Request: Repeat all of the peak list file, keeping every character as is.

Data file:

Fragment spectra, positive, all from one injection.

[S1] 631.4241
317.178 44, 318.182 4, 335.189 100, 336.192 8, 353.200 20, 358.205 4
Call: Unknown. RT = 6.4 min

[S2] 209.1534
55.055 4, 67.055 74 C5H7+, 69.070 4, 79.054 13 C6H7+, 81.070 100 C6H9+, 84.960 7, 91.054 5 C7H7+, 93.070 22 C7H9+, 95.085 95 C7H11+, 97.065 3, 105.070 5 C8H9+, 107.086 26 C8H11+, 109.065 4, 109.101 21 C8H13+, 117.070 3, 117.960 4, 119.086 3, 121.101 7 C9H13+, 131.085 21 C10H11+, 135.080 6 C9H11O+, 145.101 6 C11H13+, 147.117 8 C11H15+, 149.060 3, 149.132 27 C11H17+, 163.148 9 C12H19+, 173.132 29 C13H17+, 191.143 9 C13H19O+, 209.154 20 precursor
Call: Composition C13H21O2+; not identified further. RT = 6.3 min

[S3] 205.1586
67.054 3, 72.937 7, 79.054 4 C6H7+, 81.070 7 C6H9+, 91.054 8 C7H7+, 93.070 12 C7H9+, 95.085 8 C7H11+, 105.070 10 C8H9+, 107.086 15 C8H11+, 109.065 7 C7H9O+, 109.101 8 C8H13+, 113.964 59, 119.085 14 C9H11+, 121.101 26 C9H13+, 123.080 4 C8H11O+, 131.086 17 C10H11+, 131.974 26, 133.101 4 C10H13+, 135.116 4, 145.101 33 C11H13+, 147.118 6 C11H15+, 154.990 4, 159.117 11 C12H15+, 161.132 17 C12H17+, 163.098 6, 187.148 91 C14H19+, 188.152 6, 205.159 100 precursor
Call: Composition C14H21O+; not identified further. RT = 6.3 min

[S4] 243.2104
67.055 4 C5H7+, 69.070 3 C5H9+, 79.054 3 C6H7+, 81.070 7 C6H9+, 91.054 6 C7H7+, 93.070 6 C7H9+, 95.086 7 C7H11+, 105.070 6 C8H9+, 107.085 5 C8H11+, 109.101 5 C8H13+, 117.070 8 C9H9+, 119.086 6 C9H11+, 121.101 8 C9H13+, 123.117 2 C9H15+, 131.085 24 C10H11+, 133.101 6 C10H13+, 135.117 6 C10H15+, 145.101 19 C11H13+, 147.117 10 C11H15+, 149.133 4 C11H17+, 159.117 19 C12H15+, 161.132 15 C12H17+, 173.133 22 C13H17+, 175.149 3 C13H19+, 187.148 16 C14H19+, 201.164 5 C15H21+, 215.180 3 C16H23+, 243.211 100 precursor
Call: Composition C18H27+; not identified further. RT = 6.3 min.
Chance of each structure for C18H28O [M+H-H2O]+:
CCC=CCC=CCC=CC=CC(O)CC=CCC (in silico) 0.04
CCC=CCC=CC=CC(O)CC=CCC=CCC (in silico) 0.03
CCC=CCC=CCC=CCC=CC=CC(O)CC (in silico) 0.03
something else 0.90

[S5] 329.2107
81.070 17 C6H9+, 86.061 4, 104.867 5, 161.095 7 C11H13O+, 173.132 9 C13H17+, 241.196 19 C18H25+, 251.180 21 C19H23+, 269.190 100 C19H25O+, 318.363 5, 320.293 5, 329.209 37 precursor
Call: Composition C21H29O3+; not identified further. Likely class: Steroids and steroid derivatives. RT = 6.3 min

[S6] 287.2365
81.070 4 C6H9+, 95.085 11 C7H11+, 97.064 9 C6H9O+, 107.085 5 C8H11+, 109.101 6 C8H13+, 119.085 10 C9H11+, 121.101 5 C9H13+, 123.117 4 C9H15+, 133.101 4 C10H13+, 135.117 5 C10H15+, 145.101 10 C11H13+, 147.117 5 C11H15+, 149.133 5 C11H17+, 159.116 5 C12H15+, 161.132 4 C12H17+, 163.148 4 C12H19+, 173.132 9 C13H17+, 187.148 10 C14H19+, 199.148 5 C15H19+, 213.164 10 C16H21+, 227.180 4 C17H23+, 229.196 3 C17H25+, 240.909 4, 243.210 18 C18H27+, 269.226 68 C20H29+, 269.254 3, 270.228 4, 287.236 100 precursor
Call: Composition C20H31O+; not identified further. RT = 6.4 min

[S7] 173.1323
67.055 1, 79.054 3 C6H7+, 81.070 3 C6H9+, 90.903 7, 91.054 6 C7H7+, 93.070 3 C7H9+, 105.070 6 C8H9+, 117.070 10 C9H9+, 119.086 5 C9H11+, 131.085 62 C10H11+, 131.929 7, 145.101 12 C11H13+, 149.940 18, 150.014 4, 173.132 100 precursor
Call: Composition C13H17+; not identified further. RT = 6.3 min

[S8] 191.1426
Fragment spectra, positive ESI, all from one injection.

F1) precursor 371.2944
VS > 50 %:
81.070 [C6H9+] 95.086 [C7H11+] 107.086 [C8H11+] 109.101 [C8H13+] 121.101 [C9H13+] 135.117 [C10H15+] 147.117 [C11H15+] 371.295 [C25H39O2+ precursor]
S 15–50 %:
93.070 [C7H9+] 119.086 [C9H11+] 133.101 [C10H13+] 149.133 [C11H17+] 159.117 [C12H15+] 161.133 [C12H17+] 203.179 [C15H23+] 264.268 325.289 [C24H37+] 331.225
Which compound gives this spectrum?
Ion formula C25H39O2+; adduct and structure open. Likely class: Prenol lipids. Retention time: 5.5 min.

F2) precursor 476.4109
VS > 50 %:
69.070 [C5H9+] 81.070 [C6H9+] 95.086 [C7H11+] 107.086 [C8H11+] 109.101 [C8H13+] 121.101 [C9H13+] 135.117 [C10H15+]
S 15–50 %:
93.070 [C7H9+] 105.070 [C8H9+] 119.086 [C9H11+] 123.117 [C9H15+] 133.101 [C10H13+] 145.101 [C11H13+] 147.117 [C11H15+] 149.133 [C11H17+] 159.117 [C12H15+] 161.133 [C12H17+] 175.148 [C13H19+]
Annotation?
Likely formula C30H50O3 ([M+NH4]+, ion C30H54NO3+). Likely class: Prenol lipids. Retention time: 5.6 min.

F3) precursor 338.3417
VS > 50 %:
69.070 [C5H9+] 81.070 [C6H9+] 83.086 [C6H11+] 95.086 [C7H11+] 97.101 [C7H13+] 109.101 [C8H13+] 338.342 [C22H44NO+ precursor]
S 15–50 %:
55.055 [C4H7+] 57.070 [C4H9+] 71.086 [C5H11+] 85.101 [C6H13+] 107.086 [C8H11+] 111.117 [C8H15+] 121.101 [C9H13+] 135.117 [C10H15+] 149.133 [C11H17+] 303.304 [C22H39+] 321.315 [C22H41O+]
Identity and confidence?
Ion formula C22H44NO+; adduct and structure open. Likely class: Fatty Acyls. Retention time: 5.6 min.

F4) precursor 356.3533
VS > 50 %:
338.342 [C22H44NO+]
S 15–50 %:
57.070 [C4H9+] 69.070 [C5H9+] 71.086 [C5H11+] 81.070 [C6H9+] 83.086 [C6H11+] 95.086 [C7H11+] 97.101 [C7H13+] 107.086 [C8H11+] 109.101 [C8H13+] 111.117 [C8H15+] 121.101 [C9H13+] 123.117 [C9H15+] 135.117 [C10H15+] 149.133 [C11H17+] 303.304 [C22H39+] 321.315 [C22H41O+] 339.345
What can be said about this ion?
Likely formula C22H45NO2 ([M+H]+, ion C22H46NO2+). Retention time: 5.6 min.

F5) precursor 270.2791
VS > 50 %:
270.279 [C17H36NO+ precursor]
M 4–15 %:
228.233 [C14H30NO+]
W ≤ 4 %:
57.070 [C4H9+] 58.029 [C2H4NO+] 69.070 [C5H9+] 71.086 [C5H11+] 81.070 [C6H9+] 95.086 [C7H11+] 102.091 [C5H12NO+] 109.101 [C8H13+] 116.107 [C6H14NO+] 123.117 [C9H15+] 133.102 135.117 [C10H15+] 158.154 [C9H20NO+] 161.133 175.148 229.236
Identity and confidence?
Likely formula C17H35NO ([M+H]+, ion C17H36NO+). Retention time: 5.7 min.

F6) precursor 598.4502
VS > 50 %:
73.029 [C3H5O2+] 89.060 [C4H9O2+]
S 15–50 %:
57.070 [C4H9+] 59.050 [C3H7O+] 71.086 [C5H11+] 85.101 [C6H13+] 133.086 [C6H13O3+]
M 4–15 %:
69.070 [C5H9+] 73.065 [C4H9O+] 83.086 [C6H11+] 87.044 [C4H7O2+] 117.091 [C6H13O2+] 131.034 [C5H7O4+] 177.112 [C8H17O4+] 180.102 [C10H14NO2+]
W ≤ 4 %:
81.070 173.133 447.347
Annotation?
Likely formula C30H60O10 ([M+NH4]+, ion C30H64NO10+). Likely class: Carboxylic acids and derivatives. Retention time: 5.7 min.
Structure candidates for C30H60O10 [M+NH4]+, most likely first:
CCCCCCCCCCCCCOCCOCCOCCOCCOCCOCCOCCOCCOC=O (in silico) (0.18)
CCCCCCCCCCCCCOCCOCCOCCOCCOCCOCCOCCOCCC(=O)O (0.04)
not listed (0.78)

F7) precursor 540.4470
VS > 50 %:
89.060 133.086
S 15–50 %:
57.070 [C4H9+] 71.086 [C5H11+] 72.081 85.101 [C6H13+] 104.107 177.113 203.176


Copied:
Fragment spectra, positive, all from one injection.

[S1] 631.4241
317.178 44, 318.182 4, 335.189 100, 336.192 8, 353.200 20, 358.205 4
Call: Unknown. RT = 6.4 min

[S2] 209.1534
55.055 4, 67.055 74 C5H7+, 69.070 4, 79.054 13 C6H7+, 81.070 100 C6H9+, 84.960 7, 91.054 5 C7H7+, 93.070 22 C7H9+, 95.085 95 C7H11+, 97.065 3, 105.070 5 C8H9+, 107.086 26 C8H11+, 109.065 4, 109.101 21 C8H13+, 117.070 3, 117.960 4, 119.086 3, 121.101 7 C9H13+, 131.085 21 C10H11+, 135.080 6 C9H11O+, 145.101 6 C11H13+, 147.117 8 C11H15+, 149.060 3, 149.132 27 C11H17+, 163.148 9 C12H19+, 173.132 29 C13H17+, 191.143 9 C13H19O+, 209.154 20 precursor
Call: Composition C13H21O2+; not identified further. RT = 6.3 min

[S3] 205.1586
67.054 3, 72.937 7, 79.054 4 C6H7+, 81.070 7 C6H9+, 91.054 8 C7H7+, 93.070 12 C7H9+, 95.085 8 C7H11+, 105.070 10 C8H9+, 107.086 15 C8H11+, 109.065 7 C7H9O+, 109.101 8 C8H13+, 113.964 59, 119.085 14 C9H11+, 121.101 26 C9H13+, 123.080 4 C8H11O+, 131.086 17 C10H11+, 131.974 26, 133.101 4 C10H13+, 135.116 4, 145.101 33 C11H13+, 147.118 6 C11H15+, 154.990 4, 159.117 11 C12H15+, 161.132 17 C12H17+, 163.098 6, 187.148 91 C14H19+, 188.152 6, 205.159 100 precursor
Call: Composition C14H21O+; not identified further. RT = 6.3 min

[S4] 243.2104
67.055 4 C5H7+, 69.070 3 C5H9+, 79.054 3 C6H7+, 81.070 7 C6H9+, 91.054 6 C7H7+, 93.070 6 C7H9+, 95.086 7 C7H11+, 105.070 6 C8H9+, 107.085 5 C8H11+, 109.101 5 C8H13+, 117.070 8 C9H9+, 119.086 6 C9H11+, 121.101 8 C9H13+, 123.117 2 C9H15+, 131.085 24 C10H11+, 133.101 6 C10H13+, 135.117 6 C10H15+, 145.101 19 C11H13+, 147.117 10 C11H15+, 149.133 4 C11H17+, 159.117 19 C12H15+, 161.132 15 C12H17+, 173.133 22 C13H17+, 175.149 3 C13H19+, 187.148 16 C14H19+, 201.164 5 C15H21+, 215.180 3 C16H23+, 243.211 100 precursor
Call: Composition C18H27+; not identified further. RT = 6.3 min.
Chance of each structure for C18H28O [M+H-H2O]+:
CCC=CCC=CCC=CC=CC(O)CC=CCC (in silico) 0.04
CCC=CCC=CC=CC(O)CC=CCC=CCC (in silico) 0.03
CCC=CCC=CCC=CCC=CC=CC(O)CC (in silico) 0.03
something else 0.90

[S5] 329.2107
81.070 17 C6H9+, 86.061 4, 104.867 5, 161.095 7 C11H13O+, 173.132 9 C13H17+, 241.196 19 C18H25+, 251.180 21 C19H23+, 269.190 100 C19H25O+, 318.363 5, 320.293 5, 329.209 37 precursor
Call: Composition C21H29O3+; not identified further. Likely class: Steroids and steroid derivatives. RT = 6.3 min

[S6] 287.2365
81.070 4 C6H9+, 95.085 11 C7H11+, 97.064 9 C6H9O+, 107.085 5 C8H11+, 109.101 6 C8H13+, 119.085 10 C9H11+, 121.101 5 C9H13+, 123.117 4 C9H15+, 133.101 4 C10H13+, 135.117 5 C10H15+, 145.101 10 C11H13+, 147.117 5 C11H15+, 149.133 5 C11H17+, 159.116 5 C12H15+, 161.132 4 C12H17+, 163.148 4 C12H19+, 173.132 9 C13H17+, 187.148 10 C14H19+, 199.148 5 C15H19+, 213.164 10 C16H21+, 227.180 4 C17H23+, 229.196 3 C17H25+, 240.909 4, 243.210 18 C18H27+, 269.226 68 C20H29+, 269.254 3, 270.228 4, 287.236 100 precursor
Call: Composition C20H31O+; not identified further. RT = 6.4 min

[S7] 173.1323
67.055 1, 79.054 3 C6H7+, 81.070 3 C6H9+, 90.903 7, 91.054 6 C7H7+, 93.070 3 C7H9+, 105.070 6 C8H9+, 117.070 10 C9H9+, 119.086 5 C9H11+, 131.085 62 C10H11+, 131.929 7, 145.101 12 C11H13+, 149.940 18, 150.014 4, 173.132 100 precursor
Call: Composition C13H17+; not identified further. RT = 6.3 min

[S8] 191.1426
Fragment spectra, positive ESI, all from one injection.

F1) precursor 371.2944
VS > 50 %:
81.070 [C6H9+] 95.086 [C7H11+] 107.086 [C8H11+] 109.101 [C8H13+] 121.101 [C9H13+] 135.117 [C10H15+] 147.117 [C11H15+] 371.295 [C25H39O2+ precursor]
S 15–50 %:
93.070 [C7H9+] 119.086 [C9H11+] 133.101 [C10H13+] 149.133 [C11H17+] 159.117 [C12H15+] 161.133 [C12H17+] 203.179 [C15H23+] 264.268 325.289 [C24H37+] 331.225
Which compound gives this spectrum?
Ion formula C25H39O2+; adduct and structure open. Likely class: Prenol lipids. Retention time: 5.5 min.

F2) precursor 476.4109
VS > 50 %:
69.070 [C5H9+] 81.070 [C6H9+] 95.086 [C7H11+] 107.086 [C8H11+] 109.101 [C8H13+] 121.101 [C9H13+] 135.117 [C10H15+]
S 15–50 %:
93.070 [C7H9+] 105.070 [C8H9+] 119.086 [C9H11+] 123.117 [C9H15+] 133.101 [C10H13+] 145.101 [C11H13+] 147.117 [C11H15+] 149.133 [C11H17+] 159.117 [C12H15+] 161.133 [C12H17+] 175.148 [C13H19+]
Annotation?
Likely formula C30H50O3 ([M+NH4]+, ion C30H54NO3+). Likely class: Prenol lipids. Retention time: 5.6 min.

F3) precursor 338.3417
VS > 50 %:
69.070 [C5H9+] 81.070 [C6H9+] 83.086 [C6H11+] 95.086 [C7H11+] 97.101 [C7H13+] 109.101 [C8H13+] 338.342 [C22H44NO+ precursor]
S 15–50 %:
55.055 [C4H7+] 57.070 [C4H9+] 71.086 [C5H11+] 85.101 [C6H13+] 107.086 [C8H11+] 111.117 [C8H15+] 121.101 [C9H13+] 135.117 [C10H15+] 149.133 [C11H17+] 303.304 [C22H39+] 321.315 [C22H41O+]
Identity and confidence?
Ion formula C22H44NO+; adduct and structure open. Likely class: Fatty Acyls. Retention time: 5.6 min.

F4) precursor 356.3533
VS > 50 %:
338.342 [C22H44NO+]
S 15–50 %:
57.070 [C4H9+] 69.070 [C5H9+] 71.086 [C5H11+] 81.070 [C6H9+] 83.086 [C6H11+] 95.086 [C7H11+] 97.101 [C7H13+] 107.086 [C8H11+] 109.101 [C8H13+] 111.117 [C8H15+] 121.101 [C9H13+] 123.117 [C9H15+] 135.117 [C10H15+] 149.133 [C11H17+] 303.304 [C22H39+] 321.315 [C22H41O+] 339.345
What can be said about this ion?
Likely formula C22H45NO2 ([M+H]+, ion C22H46NO2+). Retention time: 5.6 min.

F5) precursor 270.2791
VS > 50 %:
270.279 [C17H36NO+ precursor]
M 4–15 %:
228.233 [C14H30NO+]
W ≤ 4 %:
57.070 [C4H9+] 58.029 [C2H4NO+] 69.070 [C5H9+] 71.086 [C5H11+] 81.070 [C6H9+] 95.086 [C7H11+] 102.091 [C5H12NO+] 109.101 [C8H13+] 116.107 [C6H14NO+] 123.117 [C9H15+] 133.102 135.117 [C10H15+] 158.154 [C9H20NO+] 161.133 175.148 229.236
Identity and confidence?
Likely formula C17H35NO ([M+H]+, ion C17H36NO+). Retention time: 5.7 min.

F6) precursor 598.4502
VS > 50 %:
73.029 [C3H5O2+] 89.060 [C4H9O2+]
S 15–50 %:
57.070 [C4H9+] 59.050 [C3H7O+] 71.086 [C5H11+] 85.101 [C6H13+] 133.086 [C6H13O3+]
M 4–15 %:
69.070 [C5H9+] 73.065 [C4H9O+] 83.086 [C6H11+] 87.044 [C4H7O2+] 117.091 [C6H13O2+] 131.034 [C5H7O4+] 177.112 [C8H17O4+] 180.102 [C10H14NO2+]
W ≤ 4 %:
81.070 173.133 447.347
Annotation?
Likely formula C30H60O10 ([M+NH4]+, ion C30H64NO10+). Likely class: Carboxylic acids and derivatives. Retention time: 5.7 min.
Structure candidates for C30H60O10 [M+NH4]+, most likely first:
CCCCCCCCCCCCCOCCOCCOCCOCCOCCOCCOCCOCCOC=O (in silico) (0.18)
CCCCCCCCCCCCCOCCOCCOCCOCCOCCOCCOCCOCCC(=O)O (0.04)
not listed (0.78)

F7) precursor 540.4470
VS > 50 %:
89.060 133.086
S 15–50 %:
57.070 [C4H9+] 71.086 [C5H11+] 72.081 85.101 [C6H13+] 104.107 177.113 203.176